News Article - October 25, 2007

  PHILADELPHIA, Oct. 25 /PRNewswire-USNewswire/ -- Today, shortly after US Airways (NYSE: LCC) management announces the airline's seventh consecutive profitable quarter, US Airways East pilots will descend on the Philadelphia International Airport to conduct informational picketing and express their frustration with management's refusal to adjust their bankruptcy-era wages to the level of US Airways West pilots. Both pilot groups are represented by the Air Line Pilots Association, Intl.

   US Airways East pilots each committed, on average, $1 million -- including the total loss of their pension -- to US Airways' successful restructuring, which has paved the way to the company's profitability. These pilots continue to work under a contract negotiated during bankruptcy that pays them less than pilots at every other major airline and gives management the power to schedule them to work more hours and days, resulting in fatigue.

   "Our pilots are outraged that US Airways CEO Doug Parker, who just reported a third quarter net profit of $177 million, is still side-stepping the pay parity issue two years after US Airways and America West merged. He publicly touts a parity offer he made that will tie seniority integration issues to parity, which he knows would never be acceptable to union leaders or ratifiable by the rank and file pilots. In addition, along with lucrative management compensation, the entire US Airways workforce is benefiting from 'profit sharing' that is partly being subsidized by the US Airways East pilots being paid the lowest pilot wages of any major airline. The result of this work environment is an unmotivated pilot group and an airline with the industry's worst consumer rating. How long can we continue like this?" said US Airways Master Executive Council Chairman Jack Stephan.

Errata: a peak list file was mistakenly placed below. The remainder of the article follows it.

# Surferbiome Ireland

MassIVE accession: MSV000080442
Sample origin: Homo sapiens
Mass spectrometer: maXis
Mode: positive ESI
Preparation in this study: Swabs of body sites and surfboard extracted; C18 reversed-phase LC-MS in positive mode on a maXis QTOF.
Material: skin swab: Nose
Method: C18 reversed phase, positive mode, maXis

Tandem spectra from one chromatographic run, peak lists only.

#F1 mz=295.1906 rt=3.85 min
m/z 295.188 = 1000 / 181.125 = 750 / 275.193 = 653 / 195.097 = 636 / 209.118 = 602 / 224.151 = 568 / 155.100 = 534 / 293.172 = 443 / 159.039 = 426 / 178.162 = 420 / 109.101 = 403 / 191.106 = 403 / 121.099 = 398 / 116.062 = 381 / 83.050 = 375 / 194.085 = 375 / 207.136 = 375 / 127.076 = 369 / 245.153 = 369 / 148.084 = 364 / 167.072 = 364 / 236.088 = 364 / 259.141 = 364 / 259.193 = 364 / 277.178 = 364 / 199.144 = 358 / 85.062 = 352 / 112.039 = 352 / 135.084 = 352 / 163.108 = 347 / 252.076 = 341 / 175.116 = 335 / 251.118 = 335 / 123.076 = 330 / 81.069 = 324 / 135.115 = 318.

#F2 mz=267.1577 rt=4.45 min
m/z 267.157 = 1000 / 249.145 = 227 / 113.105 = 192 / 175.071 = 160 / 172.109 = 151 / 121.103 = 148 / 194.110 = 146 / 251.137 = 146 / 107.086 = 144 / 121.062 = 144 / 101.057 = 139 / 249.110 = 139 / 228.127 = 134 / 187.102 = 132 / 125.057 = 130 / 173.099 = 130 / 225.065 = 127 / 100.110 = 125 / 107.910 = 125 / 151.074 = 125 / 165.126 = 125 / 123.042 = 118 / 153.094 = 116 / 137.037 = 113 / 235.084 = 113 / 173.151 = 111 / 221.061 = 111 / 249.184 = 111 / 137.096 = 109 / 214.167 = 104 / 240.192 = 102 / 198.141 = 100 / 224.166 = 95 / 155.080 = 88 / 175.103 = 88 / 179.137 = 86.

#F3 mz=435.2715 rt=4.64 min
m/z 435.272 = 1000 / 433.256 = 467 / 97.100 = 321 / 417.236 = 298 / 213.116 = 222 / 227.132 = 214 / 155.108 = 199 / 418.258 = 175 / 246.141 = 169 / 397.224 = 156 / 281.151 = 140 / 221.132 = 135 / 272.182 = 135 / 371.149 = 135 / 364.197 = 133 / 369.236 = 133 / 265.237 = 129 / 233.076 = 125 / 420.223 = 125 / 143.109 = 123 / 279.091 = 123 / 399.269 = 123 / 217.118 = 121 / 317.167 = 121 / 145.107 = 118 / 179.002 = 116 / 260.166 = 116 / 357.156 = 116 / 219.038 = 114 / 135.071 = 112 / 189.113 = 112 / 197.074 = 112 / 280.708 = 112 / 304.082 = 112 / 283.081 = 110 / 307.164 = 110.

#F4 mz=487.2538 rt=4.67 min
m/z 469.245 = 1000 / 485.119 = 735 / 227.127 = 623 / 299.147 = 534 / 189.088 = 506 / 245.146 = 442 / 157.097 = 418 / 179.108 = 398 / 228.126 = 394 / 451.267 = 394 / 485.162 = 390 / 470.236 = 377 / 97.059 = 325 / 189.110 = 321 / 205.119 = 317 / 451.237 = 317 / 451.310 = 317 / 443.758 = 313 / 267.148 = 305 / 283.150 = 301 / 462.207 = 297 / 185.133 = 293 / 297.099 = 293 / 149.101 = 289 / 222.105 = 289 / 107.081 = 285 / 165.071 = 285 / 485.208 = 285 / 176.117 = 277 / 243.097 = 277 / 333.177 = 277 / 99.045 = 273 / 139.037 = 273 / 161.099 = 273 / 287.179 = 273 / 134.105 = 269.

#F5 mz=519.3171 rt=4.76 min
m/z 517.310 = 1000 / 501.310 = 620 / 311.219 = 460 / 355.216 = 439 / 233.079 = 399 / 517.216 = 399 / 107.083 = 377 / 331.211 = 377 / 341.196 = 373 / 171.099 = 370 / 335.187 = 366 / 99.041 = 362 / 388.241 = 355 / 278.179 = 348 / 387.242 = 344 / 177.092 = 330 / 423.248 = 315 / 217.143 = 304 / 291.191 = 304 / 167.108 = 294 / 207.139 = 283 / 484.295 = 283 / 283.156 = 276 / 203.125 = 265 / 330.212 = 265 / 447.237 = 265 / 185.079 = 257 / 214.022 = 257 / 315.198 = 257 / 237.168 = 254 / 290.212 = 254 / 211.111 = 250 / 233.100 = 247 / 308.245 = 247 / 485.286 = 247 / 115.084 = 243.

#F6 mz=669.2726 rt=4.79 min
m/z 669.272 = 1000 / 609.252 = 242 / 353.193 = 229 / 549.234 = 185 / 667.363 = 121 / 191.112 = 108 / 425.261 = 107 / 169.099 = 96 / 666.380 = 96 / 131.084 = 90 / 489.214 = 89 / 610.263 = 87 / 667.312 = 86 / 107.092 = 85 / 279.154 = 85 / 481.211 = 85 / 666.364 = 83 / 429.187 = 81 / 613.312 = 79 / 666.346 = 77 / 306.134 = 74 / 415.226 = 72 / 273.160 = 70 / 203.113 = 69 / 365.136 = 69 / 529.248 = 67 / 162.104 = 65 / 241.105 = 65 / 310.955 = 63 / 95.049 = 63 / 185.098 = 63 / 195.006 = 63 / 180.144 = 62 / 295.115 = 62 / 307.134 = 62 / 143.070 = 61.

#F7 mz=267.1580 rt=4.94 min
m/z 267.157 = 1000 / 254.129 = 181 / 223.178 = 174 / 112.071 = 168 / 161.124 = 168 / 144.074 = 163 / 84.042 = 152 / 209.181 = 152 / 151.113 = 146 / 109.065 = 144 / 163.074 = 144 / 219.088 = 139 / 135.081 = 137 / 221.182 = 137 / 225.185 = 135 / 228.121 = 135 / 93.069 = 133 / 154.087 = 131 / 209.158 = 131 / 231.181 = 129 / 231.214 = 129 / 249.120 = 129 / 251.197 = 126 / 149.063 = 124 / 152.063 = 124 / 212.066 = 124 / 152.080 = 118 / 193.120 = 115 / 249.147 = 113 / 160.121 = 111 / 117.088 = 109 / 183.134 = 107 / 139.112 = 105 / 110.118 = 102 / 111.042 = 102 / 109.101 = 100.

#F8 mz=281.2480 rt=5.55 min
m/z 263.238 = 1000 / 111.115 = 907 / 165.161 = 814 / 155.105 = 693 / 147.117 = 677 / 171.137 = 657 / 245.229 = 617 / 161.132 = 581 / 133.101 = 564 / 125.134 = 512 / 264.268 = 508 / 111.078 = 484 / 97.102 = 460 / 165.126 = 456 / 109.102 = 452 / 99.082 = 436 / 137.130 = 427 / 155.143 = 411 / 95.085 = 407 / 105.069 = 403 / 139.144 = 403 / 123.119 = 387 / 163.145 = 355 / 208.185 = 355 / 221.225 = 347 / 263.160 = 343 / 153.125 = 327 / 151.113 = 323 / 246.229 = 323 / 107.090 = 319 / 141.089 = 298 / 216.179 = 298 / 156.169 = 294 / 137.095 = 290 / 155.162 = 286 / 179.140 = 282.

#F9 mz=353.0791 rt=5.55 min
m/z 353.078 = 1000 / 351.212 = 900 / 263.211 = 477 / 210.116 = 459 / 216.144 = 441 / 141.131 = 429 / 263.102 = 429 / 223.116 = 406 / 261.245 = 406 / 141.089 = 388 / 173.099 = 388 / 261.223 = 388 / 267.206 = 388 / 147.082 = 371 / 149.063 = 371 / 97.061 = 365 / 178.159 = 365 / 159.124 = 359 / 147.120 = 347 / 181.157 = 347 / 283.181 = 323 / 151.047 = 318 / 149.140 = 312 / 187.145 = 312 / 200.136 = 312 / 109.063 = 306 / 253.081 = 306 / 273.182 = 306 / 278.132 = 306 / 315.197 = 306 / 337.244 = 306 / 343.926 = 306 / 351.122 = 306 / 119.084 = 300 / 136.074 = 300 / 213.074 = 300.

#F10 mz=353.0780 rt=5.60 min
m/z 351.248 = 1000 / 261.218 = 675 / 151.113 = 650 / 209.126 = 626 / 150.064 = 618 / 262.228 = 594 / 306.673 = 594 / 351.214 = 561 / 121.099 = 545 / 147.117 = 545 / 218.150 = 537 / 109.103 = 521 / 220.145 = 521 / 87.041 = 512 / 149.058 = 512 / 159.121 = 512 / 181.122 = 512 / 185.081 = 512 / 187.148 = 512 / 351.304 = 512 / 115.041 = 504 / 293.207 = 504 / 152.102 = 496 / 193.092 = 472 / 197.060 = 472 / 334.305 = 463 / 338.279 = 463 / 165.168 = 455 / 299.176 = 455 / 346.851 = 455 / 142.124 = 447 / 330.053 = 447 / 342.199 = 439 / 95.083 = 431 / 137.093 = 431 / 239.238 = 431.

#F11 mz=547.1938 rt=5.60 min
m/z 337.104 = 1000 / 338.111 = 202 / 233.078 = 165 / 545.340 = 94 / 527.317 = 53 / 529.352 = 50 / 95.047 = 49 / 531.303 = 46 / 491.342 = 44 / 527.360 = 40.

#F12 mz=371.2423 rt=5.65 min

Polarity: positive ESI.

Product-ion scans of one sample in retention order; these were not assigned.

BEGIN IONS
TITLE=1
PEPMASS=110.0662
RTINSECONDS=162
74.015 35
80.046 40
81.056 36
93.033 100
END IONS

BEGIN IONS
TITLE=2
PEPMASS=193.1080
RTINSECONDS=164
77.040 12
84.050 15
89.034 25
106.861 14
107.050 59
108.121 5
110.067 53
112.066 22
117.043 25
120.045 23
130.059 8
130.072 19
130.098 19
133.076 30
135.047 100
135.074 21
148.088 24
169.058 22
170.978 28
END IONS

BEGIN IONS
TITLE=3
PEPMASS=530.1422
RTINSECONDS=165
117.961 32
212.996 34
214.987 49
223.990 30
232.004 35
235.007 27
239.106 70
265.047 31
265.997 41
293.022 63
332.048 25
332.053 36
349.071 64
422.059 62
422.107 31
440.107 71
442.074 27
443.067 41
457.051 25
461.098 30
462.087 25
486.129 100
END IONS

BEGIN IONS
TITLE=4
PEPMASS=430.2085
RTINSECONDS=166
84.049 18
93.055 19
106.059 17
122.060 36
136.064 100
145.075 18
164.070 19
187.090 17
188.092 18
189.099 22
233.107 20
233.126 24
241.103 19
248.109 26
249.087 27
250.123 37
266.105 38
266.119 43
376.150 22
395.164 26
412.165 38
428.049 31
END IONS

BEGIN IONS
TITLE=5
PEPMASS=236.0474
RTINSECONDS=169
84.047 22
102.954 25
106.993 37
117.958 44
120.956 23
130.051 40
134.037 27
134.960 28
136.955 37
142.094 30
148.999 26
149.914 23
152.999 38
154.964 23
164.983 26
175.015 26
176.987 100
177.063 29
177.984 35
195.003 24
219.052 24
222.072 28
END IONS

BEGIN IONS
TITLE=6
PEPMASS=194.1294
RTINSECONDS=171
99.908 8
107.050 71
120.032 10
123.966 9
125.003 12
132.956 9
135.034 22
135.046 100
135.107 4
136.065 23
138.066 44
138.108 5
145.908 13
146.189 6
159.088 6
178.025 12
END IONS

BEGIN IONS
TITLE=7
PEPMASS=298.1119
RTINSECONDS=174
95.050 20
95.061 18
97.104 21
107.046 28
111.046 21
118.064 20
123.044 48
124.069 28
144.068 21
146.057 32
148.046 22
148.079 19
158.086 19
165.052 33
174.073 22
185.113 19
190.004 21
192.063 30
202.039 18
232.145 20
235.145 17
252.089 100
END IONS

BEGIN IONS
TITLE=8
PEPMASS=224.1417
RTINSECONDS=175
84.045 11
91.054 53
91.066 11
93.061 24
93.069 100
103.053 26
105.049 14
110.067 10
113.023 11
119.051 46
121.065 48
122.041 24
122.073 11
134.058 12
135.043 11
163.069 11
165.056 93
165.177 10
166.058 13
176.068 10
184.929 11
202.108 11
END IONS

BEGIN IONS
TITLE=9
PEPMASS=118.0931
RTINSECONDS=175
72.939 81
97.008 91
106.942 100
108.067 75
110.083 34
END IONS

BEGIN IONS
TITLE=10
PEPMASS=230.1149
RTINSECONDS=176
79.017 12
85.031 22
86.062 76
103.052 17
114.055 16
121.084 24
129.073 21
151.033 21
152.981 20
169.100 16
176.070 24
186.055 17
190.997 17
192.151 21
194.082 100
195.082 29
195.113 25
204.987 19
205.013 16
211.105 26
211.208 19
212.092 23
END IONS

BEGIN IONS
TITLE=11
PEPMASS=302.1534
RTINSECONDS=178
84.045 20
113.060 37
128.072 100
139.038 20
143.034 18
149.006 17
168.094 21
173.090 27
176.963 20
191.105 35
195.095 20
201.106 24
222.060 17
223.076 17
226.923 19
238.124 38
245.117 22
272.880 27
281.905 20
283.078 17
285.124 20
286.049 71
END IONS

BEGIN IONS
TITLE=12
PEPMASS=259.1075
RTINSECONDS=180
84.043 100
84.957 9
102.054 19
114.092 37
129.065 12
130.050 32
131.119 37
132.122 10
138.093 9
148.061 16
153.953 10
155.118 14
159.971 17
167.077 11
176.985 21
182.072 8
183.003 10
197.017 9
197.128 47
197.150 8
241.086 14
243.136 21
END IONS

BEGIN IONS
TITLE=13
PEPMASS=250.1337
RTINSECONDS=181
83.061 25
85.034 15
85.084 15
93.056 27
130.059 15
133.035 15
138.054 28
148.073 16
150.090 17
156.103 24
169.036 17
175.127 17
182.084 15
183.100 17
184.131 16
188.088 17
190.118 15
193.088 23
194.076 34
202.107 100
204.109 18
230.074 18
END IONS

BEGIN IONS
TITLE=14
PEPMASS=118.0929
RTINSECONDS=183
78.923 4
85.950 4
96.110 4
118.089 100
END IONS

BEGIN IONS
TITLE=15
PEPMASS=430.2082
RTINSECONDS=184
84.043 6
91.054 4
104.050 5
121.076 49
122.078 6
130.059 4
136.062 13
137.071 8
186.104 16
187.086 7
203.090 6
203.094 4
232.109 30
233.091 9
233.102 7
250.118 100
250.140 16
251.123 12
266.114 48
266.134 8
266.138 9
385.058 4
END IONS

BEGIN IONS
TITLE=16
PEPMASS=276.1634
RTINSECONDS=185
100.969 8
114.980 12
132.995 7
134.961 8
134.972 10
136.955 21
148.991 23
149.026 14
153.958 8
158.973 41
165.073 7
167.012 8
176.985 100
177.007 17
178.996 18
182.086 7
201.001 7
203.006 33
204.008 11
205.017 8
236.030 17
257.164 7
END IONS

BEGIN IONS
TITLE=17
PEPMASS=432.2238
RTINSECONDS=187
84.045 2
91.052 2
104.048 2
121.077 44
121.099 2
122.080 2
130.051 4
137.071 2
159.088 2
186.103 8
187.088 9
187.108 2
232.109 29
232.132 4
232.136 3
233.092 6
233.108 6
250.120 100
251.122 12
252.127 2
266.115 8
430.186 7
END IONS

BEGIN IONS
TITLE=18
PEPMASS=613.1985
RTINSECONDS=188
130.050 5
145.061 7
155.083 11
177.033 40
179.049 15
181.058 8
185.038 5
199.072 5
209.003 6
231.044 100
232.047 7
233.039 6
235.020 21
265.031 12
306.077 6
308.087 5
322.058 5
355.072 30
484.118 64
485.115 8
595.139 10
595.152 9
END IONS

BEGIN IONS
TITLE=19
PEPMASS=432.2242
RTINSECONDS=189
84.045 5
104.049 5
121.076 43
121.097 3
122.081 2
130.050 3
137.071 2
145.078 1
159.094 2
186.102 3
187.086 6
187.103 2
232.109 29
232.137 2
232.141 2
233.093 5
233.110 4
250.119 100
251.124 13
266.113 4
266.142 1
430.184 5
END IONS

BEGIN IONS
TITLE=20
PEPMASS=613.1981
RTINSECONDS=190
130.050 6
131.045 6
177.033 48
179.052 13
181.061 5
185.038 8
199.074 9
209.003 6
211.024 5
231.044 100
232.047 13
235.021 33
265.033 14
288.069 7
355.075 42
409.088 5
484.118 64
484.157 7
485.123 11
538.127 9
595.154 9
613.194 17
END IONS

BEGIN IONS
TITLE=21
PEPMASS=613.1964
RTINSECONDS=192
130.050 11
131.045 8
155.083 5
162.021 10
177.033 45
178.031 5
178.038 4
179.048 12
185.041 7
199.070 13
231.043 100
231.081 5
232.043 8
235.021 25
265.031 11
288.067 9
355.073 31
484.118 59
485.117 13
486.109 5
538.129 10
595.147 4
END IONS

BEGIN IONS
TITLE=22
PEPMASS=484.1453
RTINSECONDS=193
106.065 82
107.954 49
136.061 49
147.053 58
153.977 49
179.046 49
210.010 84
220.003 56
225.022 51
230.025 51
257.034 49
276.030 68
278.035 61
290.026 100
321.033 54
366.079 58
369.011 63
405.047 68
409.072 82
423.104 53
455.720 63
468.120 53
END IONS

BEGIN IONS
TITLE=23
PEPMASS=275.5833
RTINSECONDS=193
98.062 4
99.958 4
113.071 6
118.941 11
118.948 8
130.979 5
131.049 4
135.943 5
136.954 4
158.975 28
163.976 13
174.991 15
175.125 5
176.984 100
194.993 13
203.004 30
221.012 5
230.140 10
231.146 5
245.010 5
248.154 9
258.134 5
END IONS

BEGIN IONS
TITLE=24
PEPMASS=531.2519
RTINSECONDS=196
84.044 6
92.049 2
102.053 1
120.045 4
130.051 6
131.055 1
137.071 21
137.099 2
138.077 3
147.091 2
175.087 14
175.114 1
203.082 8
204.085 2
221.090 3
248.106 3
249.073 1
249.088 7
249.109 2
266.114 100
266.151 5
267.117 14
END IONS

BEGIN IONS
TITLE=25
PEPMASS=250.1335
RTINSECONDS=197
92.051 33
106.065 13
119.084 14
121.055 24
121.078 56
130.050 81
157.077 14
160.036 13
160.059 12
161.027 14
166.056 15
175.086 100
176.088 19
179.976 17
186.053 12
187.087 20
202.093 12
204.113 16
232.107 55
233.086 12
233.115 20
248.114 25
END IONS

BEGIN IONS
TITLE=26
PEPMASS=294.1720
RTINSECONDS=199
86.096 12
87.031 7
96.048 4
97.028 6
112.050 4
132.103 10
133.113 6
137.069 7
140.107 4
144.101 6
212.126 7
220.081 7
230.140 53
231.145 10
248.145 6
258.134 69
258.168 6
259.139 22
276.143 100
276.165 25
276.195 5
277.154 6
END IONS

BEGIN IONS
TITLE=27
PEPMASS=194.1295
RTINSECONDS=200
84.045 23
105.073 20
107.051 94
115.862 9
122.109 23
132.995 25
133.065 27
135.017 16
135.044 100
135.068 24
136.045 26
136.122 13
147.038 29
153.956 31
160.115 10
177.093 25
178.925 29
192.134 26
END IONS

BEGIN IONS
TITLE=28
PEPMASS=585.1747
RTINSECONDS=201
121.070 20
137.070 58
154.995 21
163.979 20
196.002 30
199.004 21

More than two years after US Airways and America West Airlines merged, US Airways is still struggling to combine its labor workforce. Management insists that this issue does not affect its operations; however, since the merger, US Airways consistently ranks near the bottom in customer service rankings and in on-time statistics, a sobering change from the airline's top rankings just a few short years ago.

   "Even management has acknowledged that you can't run a bad operation for a long period of time," said Captain Stephan. "Our pilots want to restore the once-proud reputation of our company, but we need management to recognize that there are more ways to produce profits than to squeeze and hold every available nickel from its employees."

Source - PRNewswire